Mapping spatio-temporal patterns in malaria to inform malaria control in Malawi using routinely collected health facility data

Lead Research Organisation: Liverpool School of Tropical Medicine
Department Name: Vector Biology


Reporting of malaria data through Malawi's Health Information System (DHIS2) has been improving over recent years. Combined with climatological and environmental data from satellite imagery, this provides an opportunity to construct maps that can be continually updated to inform targeted malaria control activities.
Monthly malaria case data was downloaded from DHIS2 for 2017 - 2020. Environmental and climatological covariates were extracted from MODIS satellite imagery obtained via Google Earth Engine. Geo-statistical modelling was used to produce a series of maps.
A series of maps to describe the distribution of malaria burden across Malawi during the wet and dry season. Maps showing variation in timing of the malaria season across of Malawi. Maps identifying which areas have unexpected high or low reported malaria burden. Results from geo-statistical model showing the relative contributions of explanatory variables in dry season compared to the wet season. Maps to guide timing and location of malaria control in Malawi.
This study demonstrates how DHIS2 data can be used to identify areas of interest for malaria control and variations in optimal timing for malaria control. Timing As reporting rates within DHIS2 improve in the future, monthly updated maps could support planning of interventions and allocation of resources.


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Description Illovo Sugar Africa 
Country South Africa 
Sector Private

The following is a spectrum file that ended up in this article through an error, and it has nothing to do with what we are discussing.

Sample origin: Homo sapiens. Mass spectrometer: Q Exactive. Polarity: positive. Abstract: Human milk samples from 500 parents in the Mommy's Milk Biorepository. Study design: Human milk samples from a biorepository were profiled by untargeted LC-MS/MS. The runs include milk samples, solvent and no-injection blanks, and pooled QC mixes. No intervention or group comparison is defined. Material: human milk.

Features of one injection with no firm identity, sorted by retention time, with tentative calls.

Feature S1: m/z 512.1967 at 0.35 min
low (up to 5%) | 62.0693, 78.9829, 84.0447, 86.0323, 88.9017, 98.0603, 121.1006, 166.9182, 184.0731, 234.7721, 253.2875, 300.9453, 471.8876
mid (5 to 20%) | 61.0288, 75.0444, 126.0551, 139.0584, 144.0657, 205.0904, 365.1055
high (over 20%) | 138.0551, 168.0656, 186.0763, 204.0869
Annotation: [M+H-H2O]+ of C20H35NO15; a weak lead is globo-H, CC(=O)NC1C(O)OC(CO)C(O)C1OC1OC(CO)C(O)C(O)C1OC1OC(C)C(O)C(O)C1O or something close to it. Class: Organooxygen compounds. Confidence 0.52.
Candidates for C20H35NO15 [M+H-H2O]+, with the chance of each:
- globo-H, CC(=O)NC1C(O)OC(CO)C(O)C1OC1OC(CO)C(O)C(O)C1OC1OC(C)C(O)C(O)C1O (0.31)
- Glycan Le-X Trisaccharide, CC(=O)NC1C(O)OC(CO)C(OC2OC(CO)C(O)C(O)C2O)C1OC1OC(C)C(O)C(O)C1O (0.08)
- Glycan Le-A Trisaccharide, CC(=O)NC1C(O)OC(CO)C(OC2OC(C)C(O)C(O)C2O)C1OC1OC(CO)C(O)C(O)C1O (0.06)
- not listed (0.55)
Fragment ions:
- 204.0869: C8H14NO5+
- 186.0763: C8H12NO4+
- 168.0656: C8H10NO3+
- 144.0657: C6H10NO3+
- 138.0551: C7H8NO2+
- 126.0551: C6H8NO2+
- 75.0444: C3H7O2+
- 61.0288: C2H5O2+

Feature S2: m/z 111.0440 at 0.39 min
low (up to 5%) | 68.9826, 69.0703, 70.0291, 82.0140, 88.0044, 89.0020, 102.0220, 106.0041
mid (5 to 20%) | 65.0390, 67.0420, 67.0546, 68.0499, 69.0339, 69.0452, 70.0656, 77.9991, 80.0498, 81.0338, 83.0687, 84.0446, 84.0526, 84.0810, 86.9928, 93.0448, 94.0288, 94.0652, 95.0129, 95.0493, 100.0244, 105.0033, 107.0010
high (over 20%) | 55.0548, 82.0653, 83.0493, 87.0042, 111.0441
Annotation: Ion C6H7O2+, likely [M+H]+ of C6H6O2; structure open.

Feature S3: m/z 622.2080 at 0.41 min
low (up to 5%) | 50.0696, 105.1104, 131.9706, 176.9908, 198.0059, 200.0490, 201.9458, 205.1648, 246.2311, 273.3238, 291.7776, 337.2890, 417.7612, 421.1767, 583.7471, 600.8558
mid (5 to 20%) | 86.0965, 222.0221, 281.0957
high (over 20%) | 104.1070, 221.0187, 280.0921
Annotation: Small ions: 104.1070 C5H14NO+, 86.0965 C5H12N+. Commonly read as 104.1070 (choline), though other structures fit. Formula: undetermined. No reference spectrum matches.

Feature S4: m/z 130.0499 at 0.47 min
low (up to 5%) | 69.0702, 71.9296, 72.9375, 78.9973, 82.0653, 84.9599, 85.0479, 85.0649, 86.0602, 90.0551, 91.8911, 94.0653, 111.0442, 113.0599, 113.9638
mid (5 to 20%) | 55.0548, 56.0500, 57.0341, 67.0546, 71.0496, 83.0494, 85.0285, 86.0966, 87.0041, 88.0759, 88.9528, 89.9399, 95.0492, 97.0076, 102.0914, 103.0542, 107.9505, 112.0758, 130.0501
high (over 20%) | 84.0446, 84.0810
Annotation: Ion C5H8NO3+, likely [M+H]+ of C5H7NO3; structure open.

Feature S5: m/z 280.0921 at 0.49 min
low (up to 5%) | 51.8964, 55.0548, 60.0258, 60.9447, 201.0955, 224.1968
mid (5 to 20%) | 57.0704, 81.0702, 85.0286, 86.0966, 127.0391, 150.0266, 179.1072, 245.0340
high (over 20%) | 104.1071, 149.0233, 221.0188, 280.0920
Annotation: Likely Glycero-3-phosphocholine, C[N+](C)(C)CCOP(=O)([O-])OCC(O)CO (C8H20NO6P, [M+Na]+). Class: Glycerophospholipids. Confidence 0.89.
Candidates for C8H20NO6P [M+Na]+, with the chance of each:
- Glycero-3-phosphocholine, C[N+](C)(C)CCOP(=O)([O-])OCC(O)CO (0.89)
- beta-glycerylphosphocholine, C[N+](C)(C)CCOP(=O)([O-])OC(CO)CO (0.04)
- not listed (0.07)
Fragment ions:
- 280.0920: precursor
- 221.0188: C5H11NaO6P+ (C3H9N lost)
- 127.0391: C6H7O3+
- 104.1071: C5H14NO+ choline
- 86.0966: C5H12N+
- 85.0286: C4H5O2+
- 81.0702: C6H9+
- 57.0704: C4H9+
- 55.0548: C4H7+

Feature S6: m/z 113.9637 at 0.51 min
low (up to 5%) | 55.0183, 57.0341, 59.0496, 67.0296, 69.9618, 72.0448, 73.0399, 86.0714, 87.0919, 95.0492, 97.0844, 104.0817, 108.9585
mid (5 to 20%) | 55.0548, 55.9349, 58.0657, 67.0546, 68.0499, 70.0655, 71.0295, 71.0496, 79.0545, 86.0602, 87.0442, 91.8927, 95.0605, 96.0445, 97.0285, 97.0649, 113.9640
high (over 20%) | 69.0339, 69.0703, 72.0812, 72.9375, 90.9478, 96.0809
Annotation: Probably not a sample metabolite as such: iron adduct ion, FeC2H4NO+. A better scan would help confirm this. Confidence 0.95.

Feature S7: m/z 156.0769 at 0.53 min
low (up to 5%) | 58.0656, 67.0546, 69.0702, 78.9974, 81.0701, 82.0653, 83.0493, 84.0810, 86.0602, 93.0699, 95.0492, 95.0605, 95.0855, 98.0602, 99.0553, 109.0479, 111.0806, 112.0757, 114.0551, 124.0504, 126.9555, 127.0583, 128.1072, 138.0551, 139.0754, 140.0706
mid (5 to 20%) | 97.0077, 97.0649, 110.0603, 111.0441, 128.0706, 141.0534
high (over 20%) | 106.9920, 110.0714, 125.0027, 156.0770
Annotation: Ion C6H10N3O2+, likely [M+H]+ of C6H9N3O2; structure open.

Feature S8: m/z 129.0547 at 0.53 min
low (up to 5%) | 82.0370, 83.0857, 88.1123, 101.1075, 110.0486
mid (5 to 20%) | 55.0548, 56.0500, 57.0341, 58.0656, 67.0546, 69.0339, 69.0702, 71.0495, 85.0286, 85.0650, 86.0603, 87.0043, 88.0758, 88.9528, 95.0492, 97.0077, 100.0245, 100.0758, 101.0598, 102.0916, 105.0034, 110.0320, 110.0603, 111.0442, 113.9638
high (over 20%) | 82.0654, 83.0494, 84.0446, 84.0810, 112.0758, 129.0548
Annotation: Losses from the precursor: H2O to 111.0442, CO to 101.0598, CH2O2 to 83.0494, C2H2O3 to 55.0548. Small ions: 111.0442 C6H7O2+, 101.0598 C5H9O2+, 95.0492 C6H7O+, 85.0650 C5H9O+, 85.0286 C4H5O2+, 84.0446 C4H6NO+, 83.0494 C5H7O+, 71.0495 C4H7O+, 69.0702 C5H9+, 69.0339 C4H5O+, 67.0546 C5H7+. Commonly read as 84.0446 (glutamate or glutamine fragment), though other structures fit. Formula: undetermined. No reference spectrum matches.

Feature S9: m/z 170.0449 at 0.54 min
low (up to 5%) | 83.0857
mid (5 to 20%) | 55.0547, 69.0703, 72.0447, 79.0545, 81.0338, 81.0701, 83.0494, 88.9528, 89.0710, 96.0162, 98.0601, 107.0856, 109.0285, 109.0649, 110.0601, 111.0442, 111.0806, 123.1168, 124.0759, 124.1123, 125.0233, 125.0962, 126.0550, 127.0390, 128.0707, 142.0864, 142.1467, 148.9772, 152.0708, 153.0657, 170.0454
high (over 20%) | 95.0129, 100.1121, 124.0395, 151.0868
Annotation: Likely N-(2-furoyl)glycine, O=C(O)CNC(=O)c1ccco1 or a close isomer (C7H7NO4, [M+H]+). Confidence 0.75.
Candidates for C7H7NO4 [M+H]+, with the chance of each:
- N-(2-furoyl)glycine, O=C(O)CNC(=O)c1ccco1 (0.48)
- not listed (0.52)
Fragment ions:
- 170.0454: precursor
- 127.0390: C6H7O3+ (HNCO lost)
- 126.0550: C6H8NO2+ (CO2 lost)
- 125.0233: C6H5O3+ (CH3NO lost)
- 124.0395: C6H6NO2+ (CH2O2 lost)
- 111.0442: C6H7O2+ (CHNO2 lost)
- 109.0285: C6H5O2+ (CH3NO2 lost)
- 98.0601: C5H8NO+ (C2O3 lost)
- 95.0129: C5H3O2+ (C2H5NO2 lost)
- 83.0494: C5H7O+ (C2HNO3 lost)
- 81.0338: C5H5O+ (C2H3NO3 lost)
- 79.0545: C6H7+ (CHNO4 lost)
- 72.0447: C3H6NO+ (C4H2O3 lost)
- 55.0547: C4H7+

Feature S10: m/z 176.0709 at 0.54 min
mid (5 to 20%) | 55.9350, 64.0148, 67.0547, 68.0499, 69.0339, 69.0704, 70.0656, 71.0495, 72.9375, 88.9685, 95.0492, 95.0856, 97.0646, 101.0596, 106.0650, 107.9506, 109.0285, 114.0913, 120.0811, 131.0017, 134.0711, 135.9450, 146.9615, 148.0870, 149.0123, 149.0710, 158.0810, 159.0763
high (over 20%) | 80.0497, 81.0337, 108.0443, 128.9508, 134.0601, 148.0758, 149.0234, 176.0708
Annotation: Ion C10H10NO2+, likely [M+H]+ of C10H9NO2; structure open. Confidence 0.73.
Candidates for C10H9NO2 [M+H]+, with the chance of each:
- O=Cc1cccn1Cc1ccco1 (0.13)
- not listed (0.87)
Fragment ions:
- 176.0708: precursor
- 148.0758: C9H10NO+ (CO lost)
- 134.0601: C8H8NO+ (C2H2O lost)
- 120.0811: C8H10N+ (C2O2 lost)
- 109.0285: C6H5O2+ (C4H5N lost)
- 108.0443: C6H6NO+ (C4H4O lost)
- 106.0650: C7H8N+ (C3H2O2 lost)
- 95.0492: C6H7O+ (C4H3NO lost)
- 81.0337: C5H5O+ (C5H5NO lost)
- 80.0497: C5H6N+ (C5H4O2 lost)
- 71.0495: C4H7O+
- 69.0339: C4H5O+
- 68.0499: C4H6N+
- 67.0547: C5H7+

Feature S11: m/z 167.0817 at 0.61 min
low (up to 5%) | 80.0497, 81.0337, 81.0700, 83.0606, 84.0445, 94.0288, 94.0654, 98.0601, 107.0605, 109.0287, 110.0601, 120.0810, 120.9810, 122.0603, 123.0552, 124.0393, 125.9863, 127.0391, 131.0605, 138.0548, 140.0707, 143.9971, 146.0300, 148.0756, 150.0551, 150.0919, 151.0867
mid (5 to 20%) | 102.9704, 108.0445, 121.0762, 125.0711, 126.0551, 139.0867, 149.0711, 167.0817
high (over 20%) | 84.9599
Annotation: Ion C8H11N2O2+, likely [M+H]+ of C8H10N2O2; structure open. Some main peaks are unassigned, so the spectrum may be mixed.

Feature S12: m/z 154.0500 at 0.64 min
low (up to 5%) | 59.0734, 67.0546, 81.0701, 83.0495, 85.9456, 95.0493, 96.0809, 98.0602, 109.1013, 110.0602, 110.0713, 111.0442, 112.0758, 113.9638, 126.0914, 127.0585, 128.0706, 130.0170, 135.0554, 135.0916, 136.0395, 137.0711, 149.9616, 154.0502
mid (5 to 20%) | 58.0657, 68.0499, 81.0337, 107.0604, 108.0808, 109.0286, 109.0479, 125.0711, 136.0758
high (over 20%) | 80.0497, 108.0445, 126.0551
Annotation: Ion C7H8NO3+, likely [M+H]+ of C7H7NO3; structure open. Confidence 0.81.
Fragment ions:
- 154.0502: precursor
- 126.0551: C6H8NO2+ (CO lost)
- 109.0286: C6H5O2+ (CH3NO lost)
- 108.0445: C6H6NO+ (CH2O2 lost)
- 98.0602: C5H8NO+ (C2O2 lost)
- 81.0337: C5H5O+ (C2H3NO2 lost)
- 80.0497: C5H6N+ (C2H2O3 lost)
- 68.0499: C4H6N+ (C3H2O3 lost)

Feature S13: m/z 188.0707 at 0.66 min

PI Contribution Analyzing historical malaria and meteorological data . Preparing to evaluate their Indoor Residual Spraying program for the prevention of malaria among their employees.
Collaborator Contribution Providing access to clinics, sharing of information, malaria case data and meteorological data.
Impact No formal outcomes yet, more data will be collected. Disciplines involved: Entomology, Spatial statistics, Agriculture, Public Health
Start Year 2018
Description Press coverage of our research project on using drones to identify malaria breeding sites in Malawi. This was featured on a Japanese educational tv show, in a Malawian newspaper, The Independent and on the UNICEF website. 
Form Of Engagement Activity A broadcast e.g. TV/radio/film/podcast (other than news/press)
Part Of Official Scheme? No
Geographic Reach International
Primary Audience Public/other audiences
Results and Impact As part of the MRes rotation, year 1 of the award, I have travelled to Malawi with my supervisors Michelle Stanton and Chris Jones. The project took place at UNICEF's drone corridor, centred around Kasungu. UNICEF had arranged for a Japanese media team to film our activities. The story was also covered on UNICEF's website, the Independent UK, Malawian Nation, the LSTM website and several blogs. This raised awareness for the potential use of drones for humanitarian purposes, the UNICEF drone corridor and increased likelihood of funding for further research in this area. Coverage in local newspapers contributed towards understanding of the use of drones for those living near the drone corridor in Malawi. Although I featured in these stories and was photographed and filmed whilst working, I did not personally give any interviews.
Year(s) Of Engagement Activity 2018